How to Improve Public Speaking: Six Reasons You Can’t Rehearse Inside Your Head

Brilliant Early Career Scientist:
I rehearsed inside my head! It went great.

nope.

doesn’t work.

not even for you.

not even for the most brilliant scientist (or actor for that matter) in the world.

An actor in my class  chose to practice her final exam monologue “inside her head.”  The monologue required that she remove her stockings in an oh-so-sexy and seductive way.  When she performed her monologue (unfortunately for her, I insisted that her  performance for the grade be “outside her head”), disaster struck.  Her right stocking slipped down on its own halfway through the performance and gathered, somewhat un-sexily,  around her ankle. The other stocking snagged on her toenails. Exit seductive. Enter awkward. Here’s why:

6 Reasons You Can’t Rehearse Inside Your Head 
(and what you’ll learn if you practice out loud)

  1. Your brain will create perfect conditions.
    Photo depicts an officer in uniform about to jump from a plane. "Mission Rehearsal", from flickr Creative Commons, posted by the U.S. Army.
    Mission Rehearsal – posted by the U.S. Army on flickr. Some things just should not be practiced inside your head.

    If you only rehearse inside your head you’ll have no experience dealing with imperfect conditions. If you rehearse out loud you’ll find out how you’ll deal with things like your cat jumping in your lap or your roommate bursting in to ask if she can borrow your deodorant. Dealing with these annoyances will teach you how to improve public speaking and strategies for dealing with the much larger annoyances that will happen when you give your talk (late audience member slamming the door, anyone?).

  2. Your brain will delude you into believing your talk is under time. Rehearsing outside your head will give you actual non-imaginative data about how long your talk really is. You know those folks who barely get past the introductory material before the moderator calls time? They rehearsed inside their heads. Their brains deluded them into thinking that their 30 minutes of material would only take 12 minutes to share.
  3. Your brain will convince you that every word is easy to pronounce. Rehearsing in real life, you’ll find out which words are tongue twisters when you say them out loud. Sometimes words you’ve never rehearsed come out embarrassingly wonky (ask me how I know.)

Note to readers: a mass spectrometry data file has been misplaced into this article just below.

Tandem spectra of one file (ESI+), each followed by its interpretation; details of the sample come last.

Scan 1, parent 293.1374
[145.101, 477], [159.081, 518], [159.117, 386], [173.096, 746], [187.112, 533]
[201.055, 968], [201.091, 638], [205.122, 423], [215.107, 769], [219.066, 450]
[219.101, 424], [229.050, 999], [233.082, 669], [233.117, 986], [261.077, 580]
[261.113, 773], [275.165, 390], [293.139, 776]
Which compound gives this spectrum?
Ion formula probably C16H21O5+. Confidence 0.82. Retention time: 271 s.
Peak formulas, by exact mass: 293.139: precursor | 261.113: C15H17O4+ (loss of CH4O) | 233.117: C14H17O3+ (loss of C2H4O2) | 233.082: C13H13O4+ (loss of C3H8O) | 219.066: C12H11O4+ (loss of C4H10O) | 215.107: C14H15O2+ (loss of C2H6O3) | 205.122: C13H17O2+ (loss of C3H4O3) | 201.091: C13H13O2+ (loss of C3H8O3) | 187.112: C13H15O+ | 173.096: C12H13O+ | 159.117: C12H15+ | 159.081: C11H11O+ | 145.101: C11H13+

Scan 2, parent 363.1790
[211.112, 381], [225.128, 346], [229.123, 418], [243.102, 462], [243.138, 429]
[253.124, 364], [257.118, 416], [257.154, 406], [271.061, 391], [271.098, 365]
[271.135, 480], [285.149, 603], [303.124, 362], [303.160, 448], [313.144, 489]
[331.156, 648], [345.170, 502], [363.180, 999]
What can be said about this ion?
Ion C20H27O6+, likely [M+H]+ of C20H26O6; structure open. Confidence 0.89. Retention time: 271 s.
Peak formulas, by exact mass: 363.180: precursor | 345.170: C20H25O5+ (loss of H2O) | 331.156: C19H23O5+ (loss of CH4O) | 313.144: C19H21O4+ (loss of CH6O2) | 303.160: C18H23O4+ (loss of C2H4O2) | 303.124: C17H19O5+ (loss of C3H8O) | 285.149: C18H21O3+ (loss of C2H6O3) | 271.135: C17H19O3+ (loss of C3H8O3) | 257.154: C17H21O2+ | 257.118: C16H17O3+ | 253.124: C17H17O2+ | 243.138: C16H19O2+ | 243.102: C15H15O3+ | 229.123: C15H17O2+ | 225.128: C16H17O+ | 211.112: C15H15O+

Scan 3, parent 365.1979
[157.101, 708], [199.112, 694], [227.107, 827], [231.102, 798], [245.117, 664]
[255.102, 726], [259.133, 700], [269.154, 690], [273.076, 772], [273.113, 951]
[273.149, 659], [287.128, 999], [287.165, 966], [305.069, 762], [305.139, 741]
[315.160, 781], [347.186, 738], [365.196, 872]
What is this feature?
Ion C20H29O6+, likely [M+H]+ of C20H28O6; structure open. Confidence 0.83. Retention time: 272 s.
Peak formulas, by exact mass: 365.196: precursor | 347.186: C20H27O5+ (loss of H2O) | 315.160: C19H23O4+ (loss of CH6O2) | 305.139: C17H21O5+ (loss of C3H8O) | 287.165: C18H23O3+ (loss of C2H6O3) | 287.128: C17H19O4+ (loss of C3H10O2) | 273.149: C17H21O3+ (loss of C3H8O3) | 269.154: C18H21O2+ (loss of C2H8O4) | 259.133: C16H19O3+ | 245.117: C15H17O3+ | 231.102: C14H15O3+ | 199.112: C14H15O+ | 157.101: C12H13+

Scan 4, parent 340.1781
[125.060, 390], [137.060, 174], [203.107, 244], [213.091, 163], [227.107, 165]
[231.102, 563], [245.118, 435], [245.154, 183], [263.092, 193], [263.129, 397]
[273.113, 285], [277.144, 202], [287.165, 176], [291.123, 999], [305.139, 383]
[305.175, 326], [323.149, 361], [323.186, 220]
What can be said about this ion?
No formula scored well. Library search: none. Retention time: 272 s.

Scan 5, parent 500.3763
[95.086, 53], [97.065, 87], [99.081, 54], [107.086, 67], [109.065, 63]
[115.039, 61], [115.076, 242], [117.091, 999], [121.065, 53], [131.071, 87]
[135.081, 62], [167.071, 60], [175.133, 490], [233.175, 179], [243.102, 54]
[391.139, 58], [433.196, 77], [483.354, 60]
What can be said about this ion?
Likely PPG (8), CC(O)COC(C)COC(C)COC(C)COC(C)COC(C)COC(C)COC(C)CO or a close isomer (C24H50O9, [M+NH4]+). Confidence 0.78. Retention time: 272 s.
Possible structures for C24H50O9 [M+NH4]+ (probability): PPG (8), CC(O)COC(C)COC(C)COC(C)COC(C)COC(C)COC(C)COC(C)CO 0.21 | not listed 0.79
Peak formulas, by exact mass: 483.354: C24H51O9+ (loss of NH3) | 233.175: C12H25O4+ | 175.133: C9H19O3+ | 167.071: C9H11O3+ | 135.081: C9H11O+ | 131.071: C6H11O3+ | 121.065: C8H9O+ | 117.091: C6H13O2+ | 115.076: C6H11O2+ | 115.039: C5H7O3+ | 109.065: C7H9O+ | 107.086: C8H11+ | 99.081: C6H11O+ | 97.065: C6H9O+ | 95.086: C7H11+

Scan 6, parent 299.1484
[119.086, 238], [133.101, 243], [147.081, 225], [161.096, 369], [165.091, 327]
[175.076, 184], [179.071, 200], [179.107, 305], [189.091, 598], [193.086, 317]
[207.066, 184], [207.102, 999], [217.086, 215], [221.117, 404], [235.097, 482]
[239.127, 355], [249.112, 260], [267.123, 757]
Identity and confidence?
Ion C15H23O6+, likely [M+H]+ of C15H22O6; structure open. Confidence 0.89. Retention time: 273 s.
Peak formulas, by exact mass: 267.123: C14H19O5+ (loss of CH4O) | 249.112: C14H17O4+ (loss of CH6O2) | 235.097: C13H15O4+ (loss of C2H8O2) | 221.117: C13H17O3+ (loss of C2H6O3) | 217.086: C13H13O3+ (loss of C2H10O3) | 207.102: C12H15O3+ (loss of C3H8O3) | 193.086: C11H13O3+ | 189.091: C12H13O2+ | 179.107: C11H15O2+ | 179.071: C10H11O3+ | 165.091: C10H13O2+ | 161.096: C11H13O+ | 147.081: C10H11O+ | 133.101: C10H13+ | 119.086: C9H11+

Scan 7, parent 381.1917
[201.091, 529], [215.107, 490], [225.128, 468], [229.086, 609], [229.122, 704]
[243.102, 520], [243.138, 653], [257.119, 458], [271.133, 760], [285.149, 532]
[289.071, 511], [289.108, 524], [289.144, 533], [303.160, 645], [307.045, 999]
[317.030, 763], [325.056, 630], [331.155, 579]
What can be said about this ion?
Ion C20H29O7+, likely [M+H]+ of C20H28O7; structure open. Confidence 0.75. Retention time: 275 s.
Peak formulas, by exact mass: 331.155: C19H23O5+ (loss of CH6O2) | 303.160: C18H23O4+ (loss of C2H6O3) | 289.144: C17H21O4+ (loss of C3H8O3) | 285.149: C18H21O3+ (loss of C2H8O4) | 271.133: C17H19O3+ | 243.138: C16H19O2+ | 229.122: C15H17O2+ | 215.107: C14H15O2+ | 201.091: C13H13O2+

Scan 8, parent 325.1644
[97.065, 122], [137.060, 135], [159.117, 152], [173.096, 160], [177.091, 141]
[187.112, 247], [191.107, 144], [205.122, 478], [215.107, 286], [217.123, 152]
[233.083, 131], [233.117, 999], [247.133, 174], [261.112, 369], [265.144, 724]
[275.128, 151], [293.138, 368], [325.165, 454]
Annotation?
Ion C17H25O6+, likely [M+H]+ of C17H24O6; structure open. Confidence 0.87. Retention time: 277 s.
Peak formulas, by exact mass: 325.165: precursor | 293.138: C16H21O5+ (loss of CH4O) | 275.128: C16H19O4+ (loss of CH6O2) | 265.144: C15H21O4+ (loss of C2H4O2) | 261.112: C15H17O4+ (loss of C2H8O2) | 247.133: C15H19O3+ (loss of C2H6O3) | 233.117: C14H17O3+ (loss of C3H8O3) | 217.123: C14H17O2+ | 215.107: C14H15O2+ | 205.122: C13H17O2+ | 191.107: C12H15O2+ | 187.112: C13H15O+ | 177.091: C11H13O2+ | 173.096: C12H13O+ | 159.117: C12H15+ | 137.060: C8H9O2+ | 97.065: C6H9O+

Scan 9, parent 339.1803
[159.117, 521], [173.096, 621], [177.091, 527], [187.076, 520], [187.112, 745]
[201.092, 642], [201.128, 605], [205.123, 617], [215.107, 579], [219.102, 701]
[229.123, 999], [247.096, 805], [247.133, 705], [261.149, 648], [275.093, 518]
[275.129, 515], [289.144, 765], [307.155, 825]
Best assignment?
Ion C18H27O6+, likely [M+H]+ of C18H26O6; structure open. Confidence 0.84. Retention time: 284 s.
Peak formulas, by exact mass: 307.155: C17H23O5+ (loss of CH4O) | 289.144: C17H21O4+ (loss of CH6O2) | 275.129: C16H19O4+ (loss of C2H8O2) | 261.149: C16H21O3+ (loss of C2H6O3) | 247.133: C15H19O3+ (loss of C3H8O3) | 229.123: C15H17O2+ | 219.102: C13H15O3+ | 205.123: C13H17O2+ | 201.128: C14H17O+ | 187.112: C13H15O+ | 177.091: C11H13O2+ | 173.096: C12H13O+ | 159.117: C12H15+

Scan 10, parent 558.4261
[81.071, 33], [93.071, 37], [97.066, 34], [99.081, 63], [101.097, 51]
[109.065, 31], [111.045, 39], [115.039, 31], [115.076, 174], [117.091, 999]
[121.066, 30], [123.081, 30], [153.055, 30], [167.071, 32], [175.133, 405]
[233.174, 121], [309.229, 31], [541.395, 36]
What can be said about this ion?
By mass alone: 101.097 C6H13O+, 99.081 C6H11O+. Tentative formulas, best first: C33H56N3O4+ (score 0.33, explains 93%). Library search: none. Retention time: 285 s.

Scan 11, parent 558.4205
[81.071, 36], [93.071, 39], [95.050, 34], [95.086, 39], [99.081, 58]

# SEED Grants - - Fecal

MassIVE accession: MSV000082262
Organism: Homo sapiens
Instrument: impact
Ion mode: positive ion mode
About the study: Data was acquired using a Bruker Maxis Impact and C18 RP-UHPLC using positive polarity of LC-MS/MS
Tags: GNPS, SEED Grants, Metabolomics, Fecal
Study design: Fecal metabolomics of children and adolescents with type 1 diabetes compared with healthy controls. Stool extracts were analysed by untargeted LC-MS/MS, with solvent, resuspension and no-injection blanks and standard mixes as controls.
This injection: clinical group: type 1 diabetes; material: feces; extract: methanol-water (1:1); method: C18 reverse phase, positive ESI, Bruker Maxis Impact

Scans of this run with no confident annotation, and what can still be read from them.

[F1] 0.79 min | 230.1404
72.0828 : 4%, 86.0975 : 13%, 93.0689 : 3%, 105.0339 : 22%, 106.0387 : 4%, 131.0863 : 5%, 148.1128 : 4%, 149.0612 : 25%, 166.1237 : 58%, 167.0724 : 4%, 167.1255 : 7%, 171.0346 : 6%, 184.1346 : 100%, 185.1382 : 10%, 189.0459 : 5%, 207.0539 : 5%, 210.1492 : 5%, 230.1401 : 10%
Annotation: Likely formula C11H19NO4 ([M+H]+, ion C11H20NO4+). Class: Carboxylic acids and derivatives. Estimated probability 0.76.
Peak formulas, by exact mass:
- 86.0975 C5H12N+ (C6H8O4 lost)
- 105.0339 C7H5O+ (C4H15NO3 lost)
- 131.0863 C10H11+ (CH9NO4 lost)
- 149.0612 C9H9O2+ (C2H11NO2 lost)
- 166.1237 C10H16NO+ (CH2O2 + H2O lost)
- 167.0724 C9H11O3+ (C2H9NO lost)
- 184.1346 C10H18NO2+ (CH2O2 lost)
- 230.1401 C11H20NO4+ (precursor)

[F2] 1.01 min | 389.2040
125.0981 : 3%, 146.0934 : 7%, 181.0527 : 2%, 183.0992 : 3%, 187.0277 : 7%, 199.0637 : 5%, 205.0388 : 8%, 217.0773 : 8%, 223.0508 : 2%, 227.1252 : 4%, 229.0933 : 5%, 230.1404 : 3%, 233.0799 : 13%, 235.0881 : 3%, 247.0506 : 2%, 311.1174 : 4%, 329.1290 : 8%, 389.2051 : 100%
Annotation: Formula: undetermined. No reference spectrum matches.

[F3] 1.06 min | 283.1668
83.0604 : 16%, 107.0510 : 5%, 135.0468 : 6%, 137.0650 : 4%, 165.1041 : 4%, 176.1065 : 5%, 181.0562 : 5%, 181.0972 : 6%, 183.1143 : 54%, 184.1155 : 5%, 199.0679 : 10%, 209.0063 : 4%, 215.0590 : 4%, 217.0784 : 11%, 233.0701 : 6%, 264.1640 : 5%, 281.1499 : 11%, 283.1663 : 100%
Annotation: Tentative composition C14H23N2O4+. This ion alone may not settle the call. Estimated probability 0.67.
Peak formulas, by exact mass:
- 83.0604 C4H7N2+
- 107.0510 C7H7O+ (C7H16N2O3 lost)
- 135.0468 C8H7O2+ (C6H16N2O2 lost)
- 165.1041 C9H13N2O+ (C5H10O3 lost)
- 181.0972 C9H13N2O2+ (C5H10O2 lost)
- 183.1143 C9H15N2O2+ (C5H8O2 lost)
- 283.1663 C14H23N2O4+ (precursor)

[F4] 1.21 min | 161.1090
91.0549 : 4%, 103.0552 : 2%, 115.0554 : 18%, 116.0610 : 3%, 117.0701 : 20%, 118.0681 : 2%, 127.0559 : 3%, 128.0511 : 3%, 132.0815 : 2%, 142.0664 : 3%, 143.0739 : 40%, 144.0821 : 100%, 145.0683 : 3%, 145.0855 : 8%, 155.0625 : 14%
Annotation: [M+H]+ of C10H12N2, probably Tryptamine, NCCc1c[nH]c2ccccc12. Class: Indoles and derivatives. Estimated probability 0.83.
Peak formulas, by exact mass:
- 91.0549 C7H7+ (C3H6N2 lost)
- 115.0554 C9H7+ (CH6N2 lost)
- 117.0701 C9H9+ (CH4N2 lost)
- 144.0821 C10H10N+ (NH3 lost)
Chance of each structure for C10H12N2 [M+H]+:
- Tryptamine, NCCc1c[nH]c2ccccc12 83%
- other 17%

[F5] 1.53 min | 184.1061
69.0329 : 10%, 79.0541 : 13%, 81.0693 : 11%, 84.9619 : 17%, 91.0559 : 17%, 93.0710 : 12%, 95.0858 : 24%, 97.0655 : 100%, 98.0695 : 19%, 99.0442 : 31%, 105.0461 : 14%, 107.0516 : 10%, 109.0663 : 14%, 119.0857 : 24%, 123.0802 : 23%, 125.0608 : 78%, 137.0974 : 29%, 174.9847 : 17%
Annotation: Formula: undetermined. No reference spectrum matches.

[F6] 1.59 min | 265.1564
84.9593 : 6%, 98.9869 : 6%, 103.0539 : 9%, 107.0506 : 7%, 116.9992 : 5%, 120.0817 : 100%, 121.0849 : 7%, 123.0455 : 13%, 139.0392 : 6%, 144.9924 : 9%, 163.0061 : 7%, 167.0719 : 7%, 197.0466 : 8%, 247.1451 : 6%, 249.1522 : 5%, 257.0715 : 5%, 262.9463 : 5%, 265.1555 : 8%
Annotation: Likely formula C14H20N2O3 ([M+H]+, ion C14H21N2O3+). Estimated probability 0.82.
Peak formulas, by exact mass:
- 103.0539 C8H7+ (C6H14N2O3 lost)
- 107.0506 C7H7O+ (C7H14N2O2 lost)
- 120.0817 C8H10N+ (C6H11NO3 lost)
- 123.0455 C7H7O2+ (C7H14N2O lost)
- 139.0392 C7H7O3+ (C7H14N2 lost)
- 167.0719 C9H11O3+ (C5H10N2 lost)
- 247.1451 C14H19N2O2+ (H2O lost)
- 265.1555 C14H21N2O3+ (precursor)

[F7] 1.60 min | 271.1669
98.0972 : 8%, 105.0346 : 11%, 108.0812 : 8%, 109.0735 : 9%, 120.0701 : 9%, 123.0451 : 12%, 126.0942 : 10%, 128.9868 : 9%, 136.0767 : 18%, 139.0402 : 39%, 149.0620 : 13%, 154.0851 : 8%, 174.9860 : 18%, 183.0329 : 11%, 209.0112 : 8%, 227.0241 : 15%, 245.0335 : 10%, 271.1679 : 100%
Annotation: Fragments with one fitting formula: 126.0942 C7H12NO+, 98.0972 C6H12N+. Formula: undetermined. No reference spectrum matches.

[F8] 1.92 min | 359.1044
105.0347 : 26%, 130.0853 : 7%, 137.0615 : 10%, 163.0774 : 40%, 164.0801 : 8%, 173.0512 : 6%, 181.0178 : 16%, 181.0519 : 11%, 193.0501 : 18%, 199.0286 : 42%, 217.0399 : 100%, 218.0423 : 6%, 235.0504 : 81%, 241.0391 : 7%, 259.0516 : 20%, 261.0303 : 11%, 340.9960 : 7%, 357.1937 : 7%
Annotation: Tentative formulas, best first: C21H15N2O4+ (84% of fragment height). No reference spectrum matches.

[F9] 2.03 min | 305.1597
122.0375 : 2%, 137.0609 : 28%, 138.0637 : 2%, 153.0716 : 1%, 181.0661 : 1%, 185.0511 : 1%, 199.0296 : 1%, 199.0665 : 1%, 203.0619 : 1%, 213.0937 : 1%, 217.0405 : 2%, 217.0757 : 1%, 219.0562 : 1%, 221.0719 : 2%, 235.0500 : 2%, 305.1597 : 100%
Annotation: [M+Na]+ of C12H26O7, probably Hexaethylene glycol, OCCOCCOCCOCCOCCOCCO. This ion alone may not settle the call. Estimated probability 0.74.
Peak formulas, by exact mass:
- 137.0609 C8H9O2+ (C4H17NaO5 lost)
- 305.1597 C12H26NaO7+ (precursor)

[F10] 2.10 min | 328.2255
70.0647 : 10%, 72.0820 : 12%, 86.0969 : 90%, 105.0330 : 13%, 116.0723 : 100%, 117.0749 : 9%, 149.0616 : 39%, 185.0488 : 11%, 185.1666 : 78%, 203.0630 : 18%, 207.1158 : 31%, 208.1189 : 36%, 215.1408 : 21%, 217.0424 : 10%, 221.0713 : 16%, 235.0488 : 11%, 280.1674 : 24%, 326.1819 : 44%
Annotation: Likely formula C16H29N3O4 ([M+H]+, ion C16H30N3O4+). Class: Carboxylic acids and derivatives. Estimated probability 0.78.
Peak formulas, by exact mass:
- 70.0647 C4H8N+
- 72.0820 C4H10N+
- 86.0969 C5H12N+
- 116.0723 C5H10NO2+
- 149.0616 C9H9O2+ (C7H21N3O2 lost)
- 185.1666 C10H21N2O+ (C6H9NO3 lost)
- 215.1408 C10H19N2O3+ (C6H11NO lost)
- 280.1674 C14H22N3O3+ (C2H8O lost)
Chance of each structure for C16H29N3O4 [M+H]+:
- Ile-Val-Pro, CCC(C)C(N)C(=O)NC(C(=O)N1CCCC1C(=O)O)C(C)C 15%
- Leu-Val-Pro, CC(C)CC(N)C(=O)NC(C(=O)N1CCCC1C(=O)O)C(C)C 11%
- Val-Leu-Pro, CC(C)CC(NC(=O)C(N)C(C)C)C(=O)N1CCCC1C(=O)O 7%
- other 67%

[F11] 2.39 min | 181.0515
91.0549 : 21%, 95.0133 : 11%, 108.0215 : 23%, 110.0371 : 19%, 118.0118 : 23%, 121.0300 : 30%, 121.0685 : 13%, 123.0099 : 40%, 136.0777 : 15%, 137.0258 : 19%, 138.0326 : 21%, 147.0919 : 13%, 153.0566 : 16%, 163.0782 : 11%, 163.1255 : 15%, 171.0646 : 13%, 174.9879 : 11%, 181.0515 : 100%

4. Your brain will convince you that you have unlimited time to spend on introductory information.
    If you rehearse out loud, you’ll find out if you have spent too much time on introductory material (you have). If you practice out loud you can time each section of your talk and make SURE that you are spending most of your time on your research, not a boring literature review (yes, yes, those who have gone before are worthy of reference, but save that for your Oscar acceptance speech.)
  5. Your brain will convince you that you know exactly what you are going to say.
    By rehearsing outside your head, you’ll find out where you are actually unsure of what you want to say. It is WAAYYYY better to find out where your facts are a little muddy while rehearsing  in your apartment, than in the conference room they reserved for your job talk.
  6. You brain will convince you that you won’t get nervous.
    Photo of a male cat wearing a tuxedo jacket, with a female cat in heat in the background.
    It’s normal to feel nervous! A Nervous Groom, courtesy of Steve Jurvetson on flickr.

     Of course it will. Your brain doesn’t like it when you feel nervous. So it convinces you not to rehearse to avoid the feeling. We like to rehearse inside our heads so we don’t have to feel those unpleasant and awkward nerves. And that’s how we shoot ourselves in the foot – actually both feet and one knee. It is far, far better to rehearse, feel the nerves, practice dealing with the nerves, and be prepared for them than to get up to give a talk and have no experience at all dealing with the conjunction of this particular talk and the particular nerves it brings. Do not avoid rehearsal to avoid feeling bad. Allow yourself the time and space to feel the anxiety so you can ALSO practice strategies for dealing with it.

How to improve public speaking? Rehearse outside your Brain!

-Jenifer

How do you like to rehearse for your science talks?  In the shower?  With a pet?  With a friend?  Avoid rehearsing at all costs?  Send me your stories, and I will reply to each and every one!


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